The Commission will also start to issue securities with a shorter maturity – below one year – to be known as EU-Bills. These will give the EU access to the deep and liquid money market, offering it the flexibility to determine the size of each transaction based on actual liquidity needs. To issue EU-Bills, the Commission will rely on auctions, in line with standard market practice.
As “Syndications are the traditional technique for debt issuance by supranational issuers” and “the Commission has used syndication exclusively in the past”, the adoption of auctions, “the favoured issuance technique used by large EU sovereigns”, goes in the direction of moving on from a pure “supra status” in terms of funding. Bill issuance is also headed in this direction. The goal is to “enable the Commission to attract the necessary funding, even under difficult market conditions, enlarge the investor base and reduce funding costs.”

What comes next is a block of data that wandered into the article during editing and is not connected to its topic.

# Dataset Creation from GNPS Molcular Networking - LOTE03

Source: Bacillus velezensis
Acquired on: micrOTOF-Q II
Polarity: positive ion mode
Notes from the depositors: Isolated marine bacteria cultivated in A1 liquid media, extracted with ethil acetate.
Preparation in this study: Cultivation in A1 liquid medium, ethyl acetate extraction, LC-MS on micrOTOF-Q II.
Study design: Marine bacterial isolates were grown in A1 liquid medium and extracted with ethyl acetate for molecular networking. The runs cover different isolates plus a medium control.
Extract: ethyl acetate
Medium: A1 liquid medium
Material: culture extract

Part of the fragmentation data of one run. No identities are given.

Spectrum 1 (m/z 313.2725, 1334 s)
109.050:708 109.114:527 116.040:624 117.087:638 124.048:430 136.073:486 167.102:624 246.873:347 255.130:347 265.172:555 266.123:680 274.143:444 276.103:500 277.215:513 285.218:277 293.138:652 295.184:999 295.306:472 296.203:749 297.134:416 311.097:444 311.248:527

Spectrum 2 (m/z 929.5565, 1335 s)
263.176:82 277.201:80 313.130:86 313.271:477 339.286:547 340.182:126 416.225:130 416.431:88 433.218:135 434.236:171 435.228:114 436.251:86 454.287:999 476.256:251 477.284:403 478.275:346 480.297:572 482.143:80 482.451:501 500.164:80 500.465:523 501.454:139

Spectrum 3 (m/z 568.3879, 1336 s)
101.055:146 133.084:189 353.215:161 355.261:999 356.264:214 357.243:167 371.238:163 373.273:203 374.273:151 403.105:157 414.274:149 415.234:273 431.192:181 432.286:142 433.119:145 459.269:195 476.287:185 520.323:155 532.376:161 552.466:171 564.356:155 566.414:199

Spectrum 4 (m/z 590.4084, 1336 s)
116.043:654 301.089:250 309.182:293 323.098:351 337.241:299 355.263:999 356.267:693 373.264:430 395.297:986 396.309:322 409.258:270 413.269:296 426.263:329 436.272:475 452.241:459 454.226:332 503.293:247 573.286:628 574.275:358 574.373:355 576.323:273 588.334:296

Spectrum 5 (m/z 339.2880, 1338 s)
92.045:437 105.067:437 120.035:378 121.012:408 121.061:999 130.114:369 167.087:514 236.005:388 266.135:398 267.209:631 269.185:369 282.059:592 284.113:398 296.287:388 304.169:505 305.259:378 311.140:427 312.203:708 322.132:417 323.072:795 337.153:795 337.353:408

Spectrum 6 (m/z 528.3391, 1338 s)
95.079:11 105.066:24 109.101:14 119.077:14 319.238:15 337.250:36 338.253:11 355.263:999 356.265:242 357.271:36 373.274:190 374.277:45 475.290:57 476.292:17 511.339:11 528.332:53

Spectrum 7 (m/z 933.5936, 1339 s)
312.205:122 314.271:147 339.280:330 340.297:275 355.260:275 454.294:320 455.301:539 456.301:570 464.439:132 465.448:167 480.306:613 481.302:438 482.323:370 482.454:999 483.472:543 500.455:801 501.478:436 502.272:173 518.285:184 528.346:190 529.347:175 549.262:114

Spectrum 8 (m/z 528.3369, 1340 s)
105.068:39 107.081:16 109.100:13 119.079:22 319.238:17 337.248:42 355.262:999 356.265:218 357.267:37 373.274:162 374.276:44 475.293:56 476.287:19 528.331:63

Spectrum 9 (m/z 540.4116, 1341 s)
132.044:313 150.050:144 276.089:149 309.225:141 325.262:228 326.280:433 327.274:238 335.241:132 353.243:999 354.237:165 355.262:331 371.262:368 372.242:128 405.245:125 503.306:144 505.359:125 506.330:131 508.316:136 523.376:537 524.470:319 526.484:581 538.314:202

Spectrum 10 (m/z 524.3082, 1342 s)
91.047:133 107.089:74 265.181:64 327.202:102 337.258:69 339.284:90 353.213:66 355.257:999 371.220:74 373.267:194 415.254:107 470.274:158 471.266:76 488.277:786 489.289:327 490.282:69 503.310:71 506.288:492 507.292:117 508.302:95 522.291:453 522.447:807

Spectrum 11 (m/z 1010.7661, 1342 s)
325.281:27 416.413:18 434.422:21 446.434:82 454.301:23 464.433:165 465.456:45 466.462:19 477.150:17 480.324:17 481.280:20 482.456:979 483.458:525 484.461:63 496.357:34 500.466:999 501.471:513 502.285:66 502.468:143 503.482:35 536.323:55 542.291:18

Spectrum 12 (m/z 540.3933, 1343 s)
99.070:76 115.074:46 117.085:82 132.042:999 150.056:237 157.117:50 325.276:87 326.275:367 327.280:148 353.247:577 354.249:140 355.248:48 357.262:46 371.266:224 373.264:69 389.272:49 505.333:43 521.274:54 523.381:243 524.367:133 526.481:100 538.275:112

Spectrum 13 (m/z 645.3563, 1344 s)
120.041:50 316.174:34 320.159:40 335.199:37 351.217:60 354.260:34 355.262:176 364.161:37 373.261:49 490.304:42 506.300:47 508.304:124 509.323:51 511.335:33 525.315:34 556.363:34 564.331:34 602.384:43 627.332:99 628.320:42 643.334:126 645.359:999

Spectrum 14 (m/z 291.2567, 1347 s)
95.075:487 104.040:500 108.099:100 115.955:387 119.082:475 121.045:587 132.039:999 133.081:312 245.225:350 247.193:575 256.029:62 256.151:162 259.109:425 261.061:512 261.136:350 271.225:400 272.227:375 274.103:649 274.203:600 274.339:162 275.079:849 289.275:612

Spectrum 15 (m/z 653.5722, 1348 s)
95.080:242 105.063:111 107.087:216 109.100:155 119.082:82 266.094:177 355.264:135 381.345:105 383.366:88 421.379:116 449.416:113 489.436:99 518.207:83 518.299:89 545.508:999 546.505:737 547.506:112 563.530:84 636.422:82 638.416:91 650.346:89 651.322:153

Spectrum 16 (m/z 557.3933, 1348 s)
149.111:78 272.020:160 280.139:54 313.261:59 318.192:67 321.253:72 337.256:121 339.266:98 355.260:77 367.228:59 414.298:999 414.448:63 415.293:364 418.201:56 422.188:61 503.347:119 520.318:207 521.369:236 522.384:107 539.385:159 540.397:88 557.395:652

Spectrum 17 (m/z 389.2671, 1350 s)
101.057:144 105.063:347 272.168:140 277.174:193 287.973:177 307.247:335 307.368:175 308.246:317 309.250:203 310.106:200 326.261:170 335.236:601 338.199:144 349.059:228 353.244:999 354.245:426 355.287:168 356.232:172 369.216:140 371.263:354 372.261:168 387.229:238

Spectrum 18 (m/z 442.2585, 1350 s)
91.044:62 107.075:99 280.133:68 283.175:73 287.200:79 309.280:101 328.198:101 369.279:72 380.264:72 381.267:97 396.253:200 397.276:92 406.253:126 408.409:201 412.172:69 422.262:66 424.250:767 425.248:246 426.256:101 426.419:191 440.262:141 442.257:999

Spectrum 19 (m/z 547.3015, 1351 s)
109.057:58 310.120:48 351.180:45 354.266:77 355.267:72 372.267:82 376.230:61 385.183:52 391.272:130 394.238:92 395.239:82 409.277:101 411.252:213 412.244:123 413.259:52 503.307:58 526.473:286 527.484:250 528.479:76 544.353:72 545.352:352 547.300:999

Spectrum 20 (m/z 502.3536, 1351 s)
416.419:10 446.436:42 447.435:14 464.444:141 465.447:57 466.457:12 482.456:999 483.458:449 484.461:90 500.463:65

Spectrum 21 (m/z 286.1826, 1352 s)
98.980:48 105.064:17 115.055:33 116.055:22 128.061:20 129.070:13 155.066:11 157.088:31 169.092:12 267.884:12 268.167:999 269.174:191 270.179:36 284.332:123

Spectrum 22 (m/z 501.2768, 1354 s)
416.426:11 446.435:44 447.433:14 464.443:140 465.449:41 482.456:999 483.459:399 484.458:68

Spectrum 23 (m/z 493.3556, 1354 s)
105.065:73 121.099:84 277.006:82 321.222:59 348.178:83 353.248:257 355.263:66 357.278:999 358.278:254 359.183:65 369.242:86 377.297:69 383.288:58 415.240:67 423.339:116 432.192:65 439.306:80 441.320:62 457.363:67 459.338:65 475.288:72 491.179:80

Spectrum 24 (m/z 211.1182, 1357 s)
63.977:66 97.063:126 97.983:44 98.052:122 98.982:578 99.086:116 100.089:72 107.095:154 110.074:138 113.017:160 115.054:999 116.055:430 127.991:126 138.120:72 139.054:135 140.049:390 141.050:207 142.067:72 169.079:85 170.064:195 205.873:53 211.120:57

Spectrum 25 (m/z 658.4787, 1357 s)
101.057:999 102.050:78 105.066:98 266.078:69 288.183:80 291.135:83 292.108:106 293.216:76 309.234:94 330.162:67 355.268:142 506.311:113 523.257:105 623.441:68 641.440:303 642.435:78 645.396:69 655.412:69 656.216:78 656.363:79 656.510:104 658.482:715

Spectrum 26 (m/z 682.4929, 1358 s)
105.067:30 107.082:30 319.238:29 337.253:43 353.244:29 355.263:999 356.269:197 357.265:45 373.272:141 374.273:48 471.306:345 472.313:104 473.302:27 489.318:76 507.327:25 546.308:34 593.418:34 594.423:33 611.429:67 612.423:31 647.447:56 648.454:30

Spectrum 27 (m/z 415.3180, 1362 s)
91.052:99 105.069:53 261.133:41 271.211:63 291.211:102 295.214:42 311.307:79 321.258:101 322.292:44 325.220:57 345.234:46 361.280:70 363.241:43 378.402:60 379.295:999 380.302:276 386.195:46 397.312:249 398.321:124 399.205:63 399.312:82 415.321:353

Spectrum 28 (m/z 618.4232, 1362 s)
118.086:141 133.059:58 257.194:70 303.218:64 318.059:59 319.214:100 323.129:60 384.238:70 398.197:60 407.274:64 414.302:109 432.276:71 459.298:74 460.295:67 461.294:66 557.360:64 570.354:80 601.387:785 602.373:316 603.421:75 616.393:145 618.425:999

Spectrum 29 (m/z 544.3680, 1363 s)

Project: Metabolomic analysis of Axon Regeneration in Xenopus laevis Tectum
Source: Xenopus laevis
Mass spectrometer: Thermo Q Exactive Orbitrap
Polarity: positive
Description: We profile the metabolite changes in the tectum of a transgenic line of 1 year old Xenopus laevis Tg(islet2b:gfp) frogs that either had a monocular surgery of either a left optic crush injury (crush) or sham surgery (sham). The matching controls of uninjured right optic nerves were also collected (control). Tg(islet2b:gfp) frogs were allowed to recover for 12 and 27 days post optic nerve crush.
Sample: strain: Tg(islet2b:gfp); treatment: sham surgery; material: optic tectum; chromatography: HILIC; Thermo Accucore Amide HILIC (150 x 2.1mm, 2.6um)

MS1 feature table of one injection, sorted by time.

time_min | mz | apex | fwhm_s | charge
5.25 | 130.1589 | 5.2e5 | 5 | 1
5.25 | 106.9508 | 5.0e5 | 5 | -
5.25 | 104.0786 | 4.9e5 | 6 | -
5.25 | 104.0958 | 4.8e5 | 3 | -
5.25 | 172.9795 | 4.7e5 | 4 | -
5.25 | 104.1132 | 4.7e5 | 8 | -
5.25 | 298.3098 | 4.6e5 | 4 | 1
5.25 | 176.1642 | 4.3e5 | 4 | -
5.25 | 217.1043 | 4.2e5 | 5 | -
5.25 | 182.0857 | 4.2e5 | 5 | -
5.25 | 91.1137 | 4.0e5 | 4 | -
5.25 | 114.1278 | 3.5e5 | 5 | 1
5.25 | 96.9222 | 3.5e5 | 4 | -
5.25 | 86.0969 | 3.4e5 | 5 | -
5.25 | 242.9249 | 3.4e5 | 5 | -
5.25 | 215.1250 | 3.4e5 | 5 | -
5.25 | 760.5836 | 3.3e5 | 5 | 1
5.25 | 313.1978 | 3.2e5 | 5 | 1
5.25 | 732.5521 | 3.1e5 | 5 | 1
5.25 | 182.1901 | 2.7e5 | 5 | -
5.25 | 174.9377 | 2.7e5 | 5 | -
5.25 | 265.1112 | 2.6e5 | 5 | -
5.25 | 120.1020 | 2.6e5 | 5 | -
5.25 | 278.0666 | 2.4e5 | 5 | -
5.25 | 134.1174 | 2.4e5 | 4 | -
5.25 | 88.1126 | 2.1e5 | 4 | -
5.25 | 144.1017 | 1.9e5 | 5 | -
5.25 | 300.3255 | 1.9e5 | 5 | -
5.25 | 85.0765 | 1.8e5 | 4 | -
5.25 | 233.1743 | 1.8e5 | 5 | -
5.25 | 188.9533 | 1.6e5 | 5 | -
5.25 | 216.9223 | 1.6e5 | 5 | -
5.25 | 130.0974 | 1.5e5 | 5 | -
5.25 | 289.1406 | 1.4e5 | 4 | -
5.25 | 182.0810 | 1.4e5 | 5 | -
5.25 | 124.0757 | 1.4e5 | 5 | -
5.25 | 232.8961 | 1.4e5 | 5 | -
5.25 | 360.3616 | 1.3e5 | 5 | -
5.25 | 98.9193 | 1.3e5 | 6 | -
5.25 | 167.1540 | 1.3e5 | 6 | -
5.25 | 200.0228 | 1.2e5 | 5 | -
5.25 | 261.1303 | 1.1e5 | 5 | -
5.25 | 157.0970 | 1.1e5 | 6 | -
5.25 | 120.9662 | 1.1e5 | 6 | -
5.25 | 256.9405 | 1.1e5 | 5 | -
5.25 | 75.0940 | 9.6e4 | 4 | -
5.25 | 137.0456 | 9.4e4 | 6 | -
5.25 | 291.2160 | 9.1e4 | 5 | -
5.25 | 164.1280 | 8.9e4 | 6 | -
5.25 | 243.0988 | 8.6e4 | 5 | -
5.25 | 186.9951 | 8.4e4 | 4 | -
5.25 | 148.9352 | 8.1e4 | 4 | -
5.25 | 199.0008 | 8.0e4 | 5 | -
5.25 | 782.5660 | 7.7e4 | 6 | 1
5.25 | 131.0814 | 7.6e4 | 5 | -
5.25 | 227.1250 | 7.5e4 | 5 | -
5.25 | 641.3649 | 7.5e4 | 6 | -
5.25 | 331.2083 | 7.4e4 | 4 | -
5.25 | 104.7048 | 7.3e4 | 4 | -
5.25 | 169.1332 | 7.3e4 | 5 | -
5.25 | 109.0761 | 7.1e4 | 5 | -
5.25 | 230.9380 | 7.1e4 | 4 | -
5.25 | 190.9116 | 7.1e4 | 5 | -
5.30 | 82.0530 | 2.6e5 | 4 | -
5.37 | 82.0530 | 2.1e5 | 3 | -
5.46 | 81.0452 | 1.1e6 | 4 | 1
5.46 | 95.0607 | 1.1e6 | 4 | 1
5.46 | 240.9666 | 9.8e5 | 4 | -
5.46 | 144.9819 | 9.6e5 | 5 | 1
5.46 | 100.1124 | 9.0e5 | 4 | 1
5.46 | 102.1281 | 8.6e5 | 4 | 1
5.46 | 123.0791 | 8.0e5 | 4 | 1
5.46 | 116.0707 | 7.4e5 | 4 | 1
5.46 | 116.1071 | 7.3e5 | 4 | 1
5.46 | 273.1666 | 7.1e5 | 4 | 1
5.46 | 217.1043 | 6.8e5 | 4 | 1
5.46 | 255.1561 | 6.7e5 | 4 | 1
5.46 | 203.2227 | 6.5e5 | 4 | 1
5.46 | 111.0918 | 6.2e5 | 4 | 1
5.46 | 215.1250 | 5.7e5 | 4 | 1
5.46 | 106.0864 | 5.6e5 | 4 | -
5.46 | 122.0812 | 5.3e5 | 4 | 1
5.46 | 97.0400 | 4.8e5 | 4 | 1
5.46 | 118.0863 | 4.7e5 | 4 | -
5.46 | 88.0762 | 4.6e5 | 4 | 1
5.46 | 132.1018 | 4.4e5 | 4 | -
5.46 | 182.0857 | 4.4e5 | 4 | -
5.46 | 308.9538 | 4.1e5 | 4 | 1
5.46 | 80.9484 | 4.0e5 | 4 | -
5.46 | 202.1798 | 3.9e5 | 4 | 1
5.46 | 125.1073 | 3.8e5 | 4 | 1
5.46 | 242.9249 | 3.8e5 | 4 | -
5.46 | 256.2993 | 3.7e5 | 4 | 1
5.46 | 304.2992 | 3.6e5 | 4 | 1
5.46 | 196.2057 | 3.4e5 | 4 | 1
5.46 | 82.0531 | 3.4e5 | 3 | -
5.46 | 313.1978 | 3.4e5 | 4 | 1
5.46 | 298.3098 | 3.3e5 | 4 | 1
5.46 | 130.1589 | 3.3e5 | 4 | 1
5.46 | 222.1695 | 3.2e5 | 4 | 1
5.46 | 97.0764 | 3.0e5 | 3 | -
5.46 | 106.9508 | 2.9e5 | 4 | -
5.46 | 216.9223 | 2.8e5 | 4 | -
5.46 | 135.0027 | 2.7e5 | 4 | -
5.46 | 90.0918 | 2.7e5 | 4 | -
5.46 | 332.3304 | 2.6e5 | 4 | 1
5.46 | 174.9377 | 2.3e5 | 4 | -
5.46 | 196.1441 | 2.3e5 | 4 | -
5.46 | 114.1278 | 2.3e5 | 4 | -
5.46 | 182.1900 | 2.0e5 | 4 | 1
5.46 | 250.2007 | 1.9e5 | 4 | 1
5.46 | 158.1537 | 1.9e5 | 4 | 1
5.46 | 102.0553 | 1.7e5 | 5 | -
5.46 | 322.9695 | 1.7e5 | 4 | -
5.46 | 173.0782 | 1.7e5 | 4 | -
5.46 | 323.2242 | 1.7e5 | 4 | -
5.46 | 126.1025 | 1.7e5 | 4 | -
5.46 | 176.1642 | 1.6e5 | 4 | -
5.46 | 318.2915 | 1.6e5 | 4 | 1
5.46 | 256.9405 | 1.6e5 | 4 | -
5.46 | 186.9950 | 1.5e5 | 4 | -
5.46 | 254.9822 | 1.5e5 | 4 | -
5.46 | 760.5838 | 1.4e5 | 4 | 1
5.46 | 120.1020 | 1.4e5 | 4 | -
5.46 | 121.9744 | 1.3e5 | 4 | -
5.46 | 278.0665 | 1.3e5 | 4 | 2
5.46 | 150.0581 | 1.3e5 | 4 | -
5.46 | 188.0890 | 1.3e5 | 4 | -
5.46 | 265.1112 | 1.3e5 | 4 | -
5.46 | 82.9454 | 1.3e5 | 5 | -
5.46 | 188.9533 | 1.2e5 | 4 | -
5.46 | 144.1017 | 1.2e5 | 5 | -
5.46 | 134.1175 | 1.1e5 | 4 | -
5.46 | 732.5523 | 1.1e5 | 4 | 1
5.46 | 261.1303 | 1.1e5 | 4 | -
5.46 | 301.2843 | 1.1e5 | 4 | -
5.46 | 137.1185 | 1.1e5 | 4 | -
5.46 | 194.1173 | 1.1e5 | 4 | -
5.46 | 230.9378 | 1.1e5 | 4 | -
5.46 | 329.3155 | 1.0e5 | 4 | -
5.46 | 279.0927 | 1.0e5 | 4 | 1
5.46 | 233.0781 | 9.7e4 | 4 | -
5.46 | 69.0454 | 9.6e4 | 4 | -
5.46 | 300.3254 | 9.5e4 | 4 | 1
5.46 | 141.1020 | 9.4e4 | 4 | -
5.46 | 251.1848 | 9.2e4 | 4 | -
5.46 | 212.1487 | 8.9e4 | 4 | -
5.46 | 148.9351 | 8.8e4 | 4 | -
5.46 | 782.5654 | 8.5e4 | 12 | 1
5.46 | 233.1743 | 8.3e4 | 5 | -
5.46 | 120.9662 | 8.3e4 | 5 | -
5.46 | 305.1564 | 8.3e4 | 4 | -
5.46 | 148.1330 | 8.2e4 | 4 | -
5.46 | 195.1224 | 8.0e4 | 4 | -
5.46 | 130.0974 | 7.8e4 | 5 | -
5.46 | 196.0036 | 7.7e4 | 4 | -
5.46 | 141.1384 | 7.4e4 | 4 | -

We can expect the ECB to use its flexibility to keep supporting upcoming EU issuance also in the NGEU funding plan over the coming quarters.
We can therefore expect the ECB to use its flexibility to also keep supporting upcoming EU issuance in the NGEU funding plan over the coming quarters. It is reasonable to assume that the share of PEPP allocation to the segment will remain close to the recent 10% or may even slightly increase, as SSA cumulative allocation is still lower since the programme started (in the 7% region). A 10% allocation would roughly mean potentially between EUR 55bn and EUR 60bn, to counterbalance the steady increase in EU supply. Even assuming a share higher than 10%, it would have only marginal effects on total volumes allocated to absorb sovereign debt: even in this case, in fact, EGB supply net of QE should remain in deeply negative territory in H2.
1 Weighted Average Maturity